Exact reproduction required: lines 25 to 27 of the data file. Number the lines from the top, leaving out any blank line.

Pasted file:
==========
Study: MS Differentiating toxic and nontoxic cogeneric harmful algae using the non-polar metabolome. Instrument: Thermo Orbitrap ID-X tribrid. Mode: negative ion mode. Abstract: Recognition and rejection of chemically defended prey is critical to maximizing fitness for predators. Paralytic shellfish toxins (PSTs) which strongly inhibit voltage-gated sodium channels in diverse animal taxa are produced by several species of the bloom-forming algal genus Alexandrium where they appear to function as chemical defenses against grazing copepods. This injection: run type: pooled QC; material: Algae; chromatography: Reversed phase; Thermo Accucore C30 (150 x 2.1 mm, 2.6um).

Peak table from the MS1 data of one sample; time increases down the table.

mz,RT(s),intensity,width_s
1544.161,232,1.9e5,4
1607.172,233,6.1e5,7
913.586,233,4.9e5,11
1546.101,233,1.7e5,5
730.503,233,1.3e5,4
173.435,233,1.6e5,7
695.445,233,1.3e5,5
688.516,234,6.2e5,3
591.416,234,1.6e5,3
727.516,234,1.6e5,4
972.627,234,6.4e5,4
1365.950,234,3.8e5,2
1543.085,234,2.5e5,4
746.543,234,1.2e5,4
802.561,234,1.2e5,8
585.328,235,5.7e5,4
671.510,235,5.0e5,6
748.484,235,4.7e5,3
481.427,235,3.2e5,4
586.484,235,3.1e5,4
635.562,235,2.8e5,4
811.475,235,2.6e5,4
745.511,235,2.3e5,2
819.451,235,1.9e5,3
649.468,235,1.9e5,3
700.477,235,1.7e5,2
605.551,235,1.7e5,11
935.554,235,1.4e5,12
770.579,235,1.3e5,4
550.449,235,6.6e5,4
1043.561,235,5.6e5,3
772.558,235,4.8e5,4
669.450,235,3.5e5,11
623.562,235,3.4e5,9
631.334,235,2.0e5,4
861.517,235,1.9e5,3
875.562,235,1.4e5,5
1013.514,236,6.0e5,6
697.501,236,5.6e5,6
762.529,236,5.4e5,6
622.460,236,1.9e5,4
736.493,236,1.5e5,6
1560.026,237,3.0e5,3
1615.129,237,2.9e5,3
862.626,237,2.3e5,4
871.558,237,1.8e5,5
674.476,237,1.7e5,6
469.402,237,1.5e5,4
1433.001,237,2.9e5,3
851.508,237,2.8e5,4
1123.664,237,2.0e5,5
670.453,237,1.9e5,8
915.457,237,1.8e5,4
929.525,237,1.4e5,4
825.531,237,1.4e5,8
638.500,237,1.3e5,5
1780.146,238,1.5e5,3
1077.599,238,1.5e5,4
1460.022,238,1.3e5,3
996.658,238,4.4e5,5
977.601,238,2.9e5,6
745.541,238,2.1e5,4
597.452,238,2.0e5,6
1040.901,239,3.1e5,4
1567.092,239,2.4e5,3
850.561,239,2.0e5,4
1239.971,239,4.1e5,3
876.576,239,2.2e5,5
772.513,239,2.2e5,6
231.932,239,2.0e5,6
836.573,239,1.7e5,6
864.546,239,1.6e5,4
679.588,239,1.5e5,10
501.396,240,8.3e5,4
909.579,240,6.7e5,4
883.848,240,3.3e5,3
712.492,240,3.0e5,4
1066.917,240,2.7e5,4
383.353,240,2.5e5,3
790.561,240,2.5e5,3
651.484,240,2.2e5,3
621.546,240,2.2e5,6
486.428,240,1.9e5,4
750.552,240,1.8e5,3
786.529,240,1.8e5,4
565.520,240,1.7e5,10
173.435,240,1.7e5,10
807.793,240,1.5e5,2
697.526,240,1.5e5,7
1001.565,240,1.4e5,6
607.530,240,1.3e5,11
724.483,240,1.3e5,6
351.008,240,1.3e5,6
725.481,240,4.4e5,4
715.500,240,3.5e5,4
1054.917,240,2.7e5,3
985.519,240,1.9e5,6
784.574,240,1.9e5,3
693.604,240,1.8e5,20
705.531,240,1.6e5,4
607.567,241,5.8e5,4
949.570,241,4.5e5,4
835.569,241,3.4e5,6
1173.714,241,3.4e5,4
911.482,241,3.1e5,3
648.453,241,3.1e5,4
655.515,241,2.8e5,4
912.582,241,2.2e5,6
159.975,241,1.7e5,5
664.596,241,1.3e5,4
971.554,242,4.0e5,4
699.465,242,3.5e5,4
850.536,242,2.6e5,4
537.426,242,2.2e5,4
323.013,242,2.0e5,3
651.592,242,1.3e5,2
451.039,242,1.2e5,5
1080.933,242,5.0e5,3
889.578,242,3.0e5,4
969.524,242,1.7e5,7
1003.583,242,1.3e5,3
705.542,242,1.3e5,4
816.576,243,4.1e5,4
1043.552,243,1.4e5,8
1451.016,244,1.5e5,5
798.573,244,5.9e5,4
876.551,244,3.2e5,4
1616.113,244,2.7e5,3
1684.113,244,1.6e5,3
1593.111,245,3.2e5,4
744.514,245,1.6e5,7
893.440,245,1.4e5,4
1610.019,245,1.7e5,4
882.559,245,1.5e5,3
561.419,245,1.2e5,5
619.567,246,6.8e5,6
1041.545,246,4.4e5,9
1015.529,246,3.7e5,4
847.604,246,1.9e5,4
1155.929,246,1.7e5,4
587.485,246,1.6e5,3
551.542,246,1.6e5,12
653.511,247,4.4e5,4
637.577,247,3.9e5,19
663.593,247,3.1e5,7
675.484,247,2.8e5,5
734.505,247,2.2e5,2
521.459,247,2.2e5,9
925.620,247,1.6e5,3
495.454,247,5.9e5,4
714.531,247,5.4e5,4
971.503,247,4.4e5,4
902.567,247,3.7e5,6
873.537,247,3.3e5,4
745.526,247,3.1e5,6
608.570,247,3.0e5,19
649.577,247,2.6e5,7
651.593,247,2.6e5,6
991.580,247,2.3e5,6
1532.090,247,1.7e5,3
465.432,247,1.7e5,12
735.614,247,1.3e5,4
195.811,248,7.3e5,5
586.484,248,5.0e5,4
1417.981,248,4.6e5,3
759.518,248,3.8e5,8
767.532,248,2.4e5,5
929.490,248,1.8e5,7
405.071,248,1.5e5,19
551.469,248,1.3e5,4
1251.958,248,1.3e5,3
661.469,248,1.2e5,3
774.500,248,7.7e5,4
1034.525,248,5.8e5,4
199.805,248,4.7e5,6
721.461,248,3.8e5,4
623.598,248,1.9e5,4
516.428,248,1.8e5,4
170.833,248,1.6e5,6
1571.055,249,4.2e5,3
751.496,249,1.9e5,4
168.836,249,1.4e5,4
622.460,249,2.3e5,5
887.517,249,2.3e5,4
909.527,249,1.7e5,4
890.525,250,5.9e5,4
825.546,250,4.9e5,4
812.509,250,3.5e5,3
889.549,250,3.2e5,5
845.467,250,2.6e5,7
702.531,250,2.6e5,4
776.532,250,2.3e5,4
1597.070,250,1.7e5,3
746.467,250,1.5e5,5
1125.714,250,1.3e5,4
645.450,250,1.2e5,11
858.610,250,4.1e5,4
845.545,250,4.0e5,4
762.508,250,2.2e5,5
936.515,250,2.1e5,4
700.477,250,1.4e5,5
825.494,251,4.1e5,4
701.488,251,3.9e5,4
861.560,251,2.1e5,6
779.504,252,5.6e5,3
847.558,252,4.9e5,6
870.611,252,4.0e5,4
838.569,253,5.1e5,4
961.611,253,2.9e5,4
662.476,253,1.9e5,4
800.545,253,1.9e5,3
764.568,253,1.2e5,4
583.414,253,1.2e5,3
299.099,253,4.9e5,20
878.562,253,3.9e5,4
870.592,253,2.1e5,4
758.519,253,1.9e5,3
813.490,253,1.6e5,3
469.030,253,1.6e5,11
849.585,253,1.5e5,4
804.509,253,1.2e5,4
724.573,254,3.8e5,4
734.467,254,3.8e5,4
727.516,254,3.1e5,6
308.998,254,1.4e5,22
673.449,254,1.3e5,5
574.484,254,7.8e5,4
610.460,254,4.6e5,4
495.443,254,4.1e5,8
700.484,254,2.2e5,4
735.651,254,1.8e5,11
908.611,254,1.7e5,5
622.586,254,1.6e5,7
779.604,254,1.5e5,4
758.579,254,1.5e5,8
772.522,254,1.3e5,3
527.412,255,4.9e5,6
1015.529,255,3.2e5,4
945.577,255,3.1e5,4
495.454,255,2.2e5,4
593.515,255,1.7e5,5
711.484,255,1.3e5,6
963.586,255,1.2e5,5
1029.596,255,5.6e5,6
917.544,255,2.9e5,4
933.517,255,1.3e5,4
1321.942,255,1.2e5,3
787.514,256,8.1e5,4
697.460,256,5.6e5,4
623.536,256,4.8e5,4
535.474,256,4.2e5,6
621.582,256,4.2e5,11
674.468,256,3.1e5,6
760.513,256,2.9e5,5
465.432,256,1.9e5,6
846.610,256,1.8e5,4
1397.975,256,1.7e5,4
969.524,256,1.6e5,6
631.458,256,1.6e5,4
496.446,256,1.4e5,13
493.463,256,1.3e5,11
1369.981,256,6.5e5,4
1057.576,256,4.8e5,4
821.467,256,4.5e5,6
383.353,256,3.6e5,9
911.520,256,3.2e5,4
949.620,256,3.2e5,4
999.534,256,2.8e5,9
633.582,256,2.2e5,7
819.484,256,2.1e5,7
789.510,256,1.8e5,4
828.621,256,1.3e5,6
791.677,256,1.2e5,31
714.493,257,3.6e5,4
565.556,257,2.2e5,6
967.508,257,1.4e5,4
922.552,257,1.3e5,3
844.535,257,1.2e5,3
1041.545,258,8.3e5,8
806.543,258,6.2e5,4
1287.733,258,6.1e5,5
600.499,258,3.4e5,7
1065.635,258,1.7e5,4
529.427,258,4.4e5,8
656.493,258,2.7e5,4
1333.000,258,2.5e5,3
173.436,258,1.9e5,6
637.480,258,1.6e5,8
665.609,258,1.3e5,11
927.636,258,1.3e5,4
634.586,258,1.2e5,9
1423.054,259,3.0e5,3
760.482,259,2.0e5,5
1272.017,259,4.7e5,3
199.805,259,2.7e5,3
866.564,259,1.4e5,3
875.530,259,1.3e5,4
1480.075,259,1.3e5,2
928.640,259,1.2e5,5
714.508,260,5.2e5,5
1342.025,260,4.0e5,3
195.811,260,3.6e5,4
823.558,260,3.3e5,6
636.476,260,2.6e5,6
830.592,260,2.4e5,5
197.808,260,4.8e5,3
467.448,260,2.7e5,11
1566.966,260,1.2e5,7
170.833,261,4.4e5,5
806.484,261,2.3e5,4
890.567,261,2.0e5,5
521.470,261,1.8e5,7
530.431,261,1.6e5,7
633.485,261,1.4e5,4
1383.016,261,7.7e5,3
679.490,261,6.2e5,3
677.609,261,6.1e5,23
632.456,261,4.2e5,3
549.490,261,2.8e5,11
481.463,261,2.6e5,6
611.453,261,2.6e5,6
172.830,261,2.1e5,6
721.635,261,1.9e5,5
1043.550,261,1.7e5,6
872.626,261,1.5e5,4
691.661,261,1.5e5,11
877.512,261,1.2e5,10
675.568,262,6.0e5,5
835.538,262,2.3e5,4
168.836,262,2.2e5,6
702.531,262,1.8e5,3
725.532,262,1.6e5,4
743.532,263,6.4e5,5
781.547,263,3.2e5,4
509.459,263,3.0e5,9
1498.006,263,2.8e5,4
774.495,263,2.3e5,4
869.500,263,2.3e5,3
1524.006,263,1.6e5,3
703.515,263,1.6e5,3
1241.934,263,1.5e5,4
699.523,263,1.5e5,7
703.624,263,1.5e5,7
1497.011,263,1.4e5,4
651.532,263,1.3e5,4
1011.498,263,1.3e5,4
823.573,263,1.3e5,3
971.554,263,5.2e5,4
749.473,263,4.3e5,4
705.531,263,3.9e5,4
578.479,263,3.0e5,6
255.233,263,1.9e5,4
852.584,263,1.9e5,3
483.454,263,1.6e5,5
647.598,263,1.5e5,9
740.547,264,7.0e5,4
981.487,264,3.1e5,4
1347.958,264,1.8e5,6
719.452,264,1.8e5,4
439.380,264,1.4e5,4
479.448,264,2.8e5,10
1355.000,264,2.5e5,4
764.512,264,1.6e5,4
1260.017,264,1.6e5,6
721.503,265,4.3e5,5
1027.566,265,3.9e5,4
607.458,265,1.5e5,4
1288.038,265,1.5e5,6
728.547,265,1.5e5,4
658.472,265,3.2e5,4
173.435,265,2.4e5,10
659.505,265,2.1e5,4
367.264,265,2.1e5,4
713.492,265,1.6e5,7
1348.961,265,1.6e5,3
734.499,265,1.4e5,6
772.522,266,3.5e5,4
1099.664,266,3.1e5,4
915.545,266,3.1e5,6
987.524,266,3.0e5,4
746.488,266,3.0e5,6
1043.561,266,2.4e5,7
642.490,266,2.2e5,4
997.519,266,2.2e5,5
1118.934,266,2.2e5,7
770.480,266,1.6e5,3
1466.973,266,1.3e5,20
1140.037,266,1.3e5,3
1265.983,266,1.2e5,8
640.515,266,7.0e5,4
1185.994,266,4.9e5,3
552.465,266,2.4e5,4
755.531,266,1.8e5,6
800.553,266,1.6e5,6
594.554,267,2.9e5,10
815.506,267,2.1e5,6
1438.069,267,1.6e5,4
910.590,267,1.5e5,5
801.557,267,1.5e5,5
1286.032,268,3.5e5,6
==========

811.475,235,2.6e5,4
745.511,235,2.3e5,2
819.451,235,1.9e5,3